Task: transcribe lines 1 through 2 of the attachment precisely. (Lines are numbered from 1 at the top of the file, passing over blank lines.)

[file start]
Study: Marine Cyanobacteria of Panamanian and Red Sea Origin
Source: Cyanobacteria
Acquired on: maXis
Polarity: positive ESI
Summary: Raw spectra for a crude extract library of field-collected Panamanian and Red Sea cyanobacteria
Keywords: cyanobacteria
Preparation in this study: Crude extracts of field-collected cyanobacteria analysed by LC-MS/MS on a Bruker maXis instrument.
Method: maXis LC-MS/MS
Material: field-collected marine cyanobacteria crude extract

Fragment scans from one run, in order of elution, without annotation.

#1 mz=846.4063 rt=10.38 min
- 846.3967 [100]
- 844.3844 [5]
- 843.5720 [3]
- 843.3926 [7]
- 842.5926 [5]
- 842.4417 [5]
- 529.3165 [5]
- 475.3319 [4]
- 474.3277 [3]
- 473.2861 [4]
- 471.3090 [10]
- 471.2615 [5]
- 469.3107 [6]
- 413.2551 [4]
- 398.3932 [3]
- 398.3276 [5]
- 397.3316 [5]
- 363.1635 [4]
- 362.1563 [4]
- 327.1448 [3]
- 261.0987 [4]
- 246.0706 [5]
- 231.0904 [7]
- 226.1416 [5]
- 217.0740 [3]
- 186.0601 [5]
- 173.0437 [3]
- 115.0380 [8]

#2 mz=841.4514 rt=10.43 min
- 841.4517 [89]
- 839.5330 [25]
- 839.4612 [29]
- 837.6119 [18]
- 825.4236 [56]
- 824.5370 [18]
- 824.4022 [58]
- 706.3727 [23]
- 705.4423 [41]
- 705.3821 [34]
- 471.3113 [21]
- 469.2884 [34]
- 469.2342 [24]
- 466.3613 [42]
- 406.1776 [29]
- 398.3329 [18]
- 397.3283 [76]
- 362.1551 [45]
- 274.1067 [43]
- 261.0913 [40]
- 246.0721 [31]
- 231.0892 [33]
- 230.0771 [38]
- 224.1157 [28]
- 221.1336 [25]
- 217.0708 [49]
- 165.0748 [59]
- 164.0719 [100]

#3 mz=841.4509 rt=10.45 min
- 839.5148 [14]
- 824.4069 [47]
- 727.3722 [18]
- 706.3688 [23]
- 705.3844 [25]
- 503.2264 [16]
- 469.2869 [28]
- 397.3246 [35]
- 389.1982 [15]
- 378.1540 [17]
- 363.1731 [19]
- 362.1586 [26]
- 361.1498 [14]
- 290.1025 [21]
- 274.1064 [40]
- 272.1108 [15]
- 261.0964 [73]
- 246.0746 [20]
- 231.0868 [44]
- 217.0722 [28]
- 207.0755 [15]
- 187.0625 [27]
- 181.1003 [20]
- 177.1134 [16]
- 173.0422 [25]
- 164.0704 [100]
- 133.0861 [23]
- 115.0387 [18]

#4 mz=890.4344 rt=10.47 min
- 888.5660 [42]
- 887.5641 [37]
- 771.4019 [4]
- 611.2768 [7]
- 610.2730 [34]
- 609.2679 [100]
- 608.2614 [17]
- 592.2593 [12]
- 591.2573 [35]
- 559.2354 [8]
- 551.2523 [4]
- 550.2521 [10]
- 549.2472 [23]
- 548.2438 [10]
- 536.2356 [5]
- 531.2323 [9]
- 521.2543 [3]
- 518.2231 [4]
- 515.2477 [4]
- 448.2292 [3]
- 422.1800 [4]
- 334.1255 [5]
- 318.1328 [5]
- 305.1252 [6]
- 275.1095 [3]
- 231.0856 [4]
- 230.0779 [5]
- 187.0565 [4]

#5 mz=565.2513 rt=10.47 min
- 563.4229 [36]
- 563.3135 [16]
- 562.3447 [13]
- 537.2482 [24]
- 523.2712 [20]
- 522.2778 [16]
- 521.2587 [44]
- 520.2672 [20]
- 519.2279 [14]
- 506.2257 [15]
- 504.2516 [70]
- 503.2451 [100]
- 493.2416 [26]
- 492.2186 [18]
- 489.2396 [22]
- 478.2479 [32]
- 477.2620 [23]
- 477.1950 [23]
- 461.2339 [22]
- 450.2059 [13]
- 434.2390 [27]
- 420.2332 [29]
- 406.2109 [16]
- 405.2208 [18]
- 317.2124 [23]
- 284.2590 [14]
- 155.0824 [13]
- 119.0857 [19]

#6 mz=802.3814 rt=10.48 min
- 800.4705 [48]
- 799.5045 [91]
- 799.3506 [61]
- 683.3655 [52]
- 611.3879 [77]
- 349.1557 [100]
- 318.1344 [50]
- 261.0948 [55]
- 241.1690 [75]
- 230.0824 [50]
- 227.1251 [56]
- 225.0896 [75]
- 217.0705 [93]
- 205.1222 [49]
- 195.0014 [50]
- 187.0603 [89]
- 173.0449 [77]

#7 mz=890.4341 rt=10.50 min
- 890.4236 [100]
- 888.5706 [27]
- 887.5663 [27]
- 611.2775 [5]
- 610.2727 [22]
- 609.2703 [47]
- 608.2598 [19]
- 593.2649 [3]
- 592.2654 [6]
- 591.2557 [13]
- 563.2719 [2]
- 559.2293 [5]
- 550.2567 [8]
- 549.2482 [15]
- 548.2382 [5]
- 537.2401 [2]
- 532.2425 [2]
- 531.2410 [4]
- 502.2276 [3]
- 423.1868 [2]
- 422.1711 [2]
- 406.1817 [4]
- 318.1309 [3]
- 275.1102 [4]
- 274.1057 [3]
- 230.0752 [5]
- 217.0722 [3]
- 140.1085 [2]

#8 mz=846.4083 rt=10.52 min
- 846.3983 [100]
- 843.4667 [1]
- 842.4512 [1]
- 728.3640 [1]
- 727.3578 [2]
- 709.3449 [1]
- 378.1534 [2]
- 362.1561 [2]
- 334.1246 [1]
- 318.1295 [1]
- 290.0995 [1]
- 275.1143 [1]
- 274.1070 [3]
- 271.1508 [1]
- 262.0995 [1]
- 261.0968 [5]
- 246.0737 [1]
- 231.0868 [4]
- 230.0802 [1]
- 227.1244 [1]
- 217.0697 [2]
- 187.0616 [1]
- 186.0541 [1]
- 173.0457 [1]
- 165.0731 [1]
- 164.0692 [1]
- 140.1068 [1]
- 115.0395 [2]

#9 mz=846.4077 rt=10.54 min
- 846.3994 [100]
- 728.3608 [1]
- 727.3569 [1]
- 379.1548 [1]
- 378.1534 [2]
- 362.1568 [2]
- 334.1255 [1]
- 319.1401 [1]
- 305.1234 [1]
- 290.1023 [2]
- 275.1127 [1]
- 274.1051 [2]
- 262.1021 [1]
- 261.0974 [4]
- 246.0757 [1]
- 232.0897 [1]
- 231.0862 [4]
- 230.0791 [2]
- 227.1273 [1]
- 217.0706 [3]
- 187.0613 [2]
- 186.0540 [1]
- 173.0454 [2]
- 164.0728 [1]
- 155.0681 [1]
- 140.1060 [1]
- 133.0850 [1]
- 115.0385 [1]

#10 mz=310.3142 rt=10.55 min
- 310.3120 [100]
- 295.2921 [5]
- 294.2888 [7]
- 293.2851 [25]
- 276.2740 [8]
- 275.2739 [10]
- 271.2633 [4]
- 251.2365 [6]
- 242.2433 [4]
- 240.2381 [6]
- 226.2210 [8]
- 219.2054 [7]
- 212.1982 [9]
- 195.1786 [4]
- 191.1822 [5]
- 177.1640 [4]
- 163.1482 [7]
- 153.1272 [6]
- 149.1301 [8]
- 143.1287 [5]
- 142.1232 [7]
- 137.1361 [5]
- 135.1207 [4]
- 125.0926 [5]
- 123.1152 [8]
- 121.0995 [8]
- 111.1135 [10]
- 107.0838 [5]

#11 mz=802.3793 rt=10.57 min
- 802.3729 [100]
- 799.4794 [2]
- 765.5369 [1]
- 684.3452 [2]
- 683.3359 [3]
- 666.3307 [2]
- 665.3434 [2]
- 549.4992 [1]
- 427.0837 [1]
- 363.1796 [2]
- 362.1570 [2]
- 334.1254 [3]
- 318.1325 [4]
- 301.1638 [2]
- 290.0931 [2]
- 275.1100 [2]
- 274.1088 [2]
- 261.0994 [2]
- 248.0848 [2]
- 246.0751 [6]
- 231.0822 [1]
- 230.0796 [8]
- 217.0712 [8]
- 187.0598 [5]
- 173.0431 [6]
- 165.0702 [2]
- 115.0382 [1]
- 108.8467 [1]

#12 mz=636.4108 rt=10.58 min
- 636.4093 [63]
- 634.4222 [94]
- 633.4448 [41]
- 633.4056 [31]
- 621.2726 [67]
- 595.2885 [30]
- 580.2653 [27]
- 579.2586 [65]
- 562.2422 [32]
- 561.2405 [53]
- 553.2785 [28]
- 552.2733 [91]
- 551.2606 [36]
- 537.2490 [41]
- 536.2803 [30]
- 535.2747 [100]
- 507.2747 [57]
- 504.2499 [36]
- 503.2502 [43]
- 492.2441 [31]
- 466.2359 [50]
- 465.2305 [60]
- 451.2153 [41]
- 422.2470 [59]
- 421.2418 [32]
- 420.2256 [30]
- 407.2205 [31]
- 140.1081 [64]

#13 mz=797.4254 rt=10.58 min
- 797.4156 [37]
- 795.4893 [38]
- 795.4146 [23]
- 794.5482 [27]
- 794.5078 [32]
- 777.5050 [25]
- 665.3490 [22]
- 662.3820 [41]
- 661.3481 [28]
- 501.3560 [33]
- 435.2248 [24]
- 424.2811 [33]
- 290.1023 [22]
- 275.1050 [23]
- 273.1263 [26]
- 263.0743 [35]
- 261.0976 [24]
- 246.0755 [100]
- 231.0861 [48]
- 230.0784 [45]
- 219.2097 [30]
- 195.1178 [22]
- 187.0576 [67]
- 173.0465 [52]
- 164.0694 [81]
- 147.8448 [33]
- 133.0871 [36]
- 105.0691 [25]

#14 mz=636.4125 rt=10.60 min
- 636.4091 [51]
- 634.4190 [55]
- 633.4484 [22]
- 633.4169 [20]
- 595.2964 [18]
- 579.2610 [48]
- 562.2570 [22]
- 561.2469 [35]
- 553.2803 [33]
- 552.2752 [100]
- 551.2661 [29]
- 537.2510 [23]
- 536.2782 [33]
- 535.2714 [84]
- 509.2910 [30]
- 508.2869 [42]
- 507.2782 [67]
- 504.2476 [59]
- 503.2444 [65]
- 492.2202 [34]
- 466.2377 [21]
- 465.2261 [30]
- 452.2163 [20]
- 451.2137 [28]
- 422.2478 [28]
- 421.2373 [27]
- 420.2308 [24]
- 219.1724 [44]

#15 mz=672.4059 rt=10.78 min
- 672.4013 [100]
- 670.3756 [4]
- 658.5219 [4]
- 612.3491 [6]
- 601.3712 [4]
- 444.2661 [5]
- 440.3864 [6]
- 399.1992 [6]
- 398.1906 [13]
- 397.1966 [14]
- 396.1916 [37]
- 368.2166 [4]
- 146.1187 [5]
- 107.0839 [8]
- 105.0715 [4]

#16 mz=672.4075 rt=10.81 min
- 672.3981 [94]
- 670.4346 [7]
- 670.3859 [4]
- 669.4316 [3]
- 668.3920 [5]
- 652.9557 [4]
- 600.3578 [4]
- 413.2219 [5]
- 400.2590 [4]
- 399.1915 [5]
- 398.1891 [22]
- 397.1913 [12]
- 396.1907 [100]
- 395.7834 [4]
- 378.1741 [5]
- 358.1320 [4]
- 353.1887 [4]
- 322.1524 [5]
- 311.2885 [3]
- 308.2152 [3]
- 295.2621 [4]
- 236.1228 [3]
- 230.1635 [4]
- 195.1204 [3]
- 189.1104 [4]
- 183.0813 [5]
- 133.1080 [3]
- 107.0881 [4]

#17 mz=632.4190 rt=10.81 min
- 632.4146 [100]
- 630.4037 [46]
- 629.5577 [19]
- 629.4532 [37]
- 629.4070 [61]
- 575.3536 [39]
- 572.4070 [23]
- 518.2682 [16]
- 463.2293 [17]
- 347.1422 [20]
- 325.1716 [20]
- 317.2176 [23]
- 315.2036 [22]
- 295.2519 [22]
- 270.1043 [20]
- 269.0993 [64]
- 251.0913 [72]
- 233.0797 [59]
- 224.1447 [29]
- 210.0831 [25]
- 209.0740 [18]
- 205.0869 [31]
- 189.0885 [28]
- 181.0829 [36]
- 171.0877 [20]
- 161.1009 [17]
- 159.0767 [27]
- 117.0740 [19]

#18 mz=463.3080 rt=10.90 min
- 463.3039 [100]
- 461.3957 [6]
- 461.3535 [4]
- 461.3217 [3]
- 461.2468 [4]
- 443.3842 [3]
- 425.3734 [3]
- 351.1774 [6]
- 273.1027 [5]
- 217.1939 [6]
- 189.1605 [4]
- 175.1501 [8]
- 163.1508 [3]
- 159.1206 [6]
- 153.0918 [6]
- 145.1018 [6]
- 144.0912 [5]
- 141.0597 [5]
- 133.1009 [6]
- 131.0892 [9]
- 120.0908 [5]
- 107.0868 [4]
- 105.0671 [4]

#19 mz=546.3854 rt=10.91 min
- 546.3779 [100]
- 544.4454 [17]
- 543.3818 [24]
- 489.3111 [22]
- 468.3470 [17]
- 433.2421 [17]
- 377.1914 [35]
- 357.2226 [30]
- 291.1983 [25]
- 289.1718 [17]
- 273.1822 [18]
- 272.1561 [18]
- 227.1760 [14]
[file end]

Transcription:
Study: Marine Cyanobacteria of Panamanian and Red Sea Origin
Source: Cyanobacteria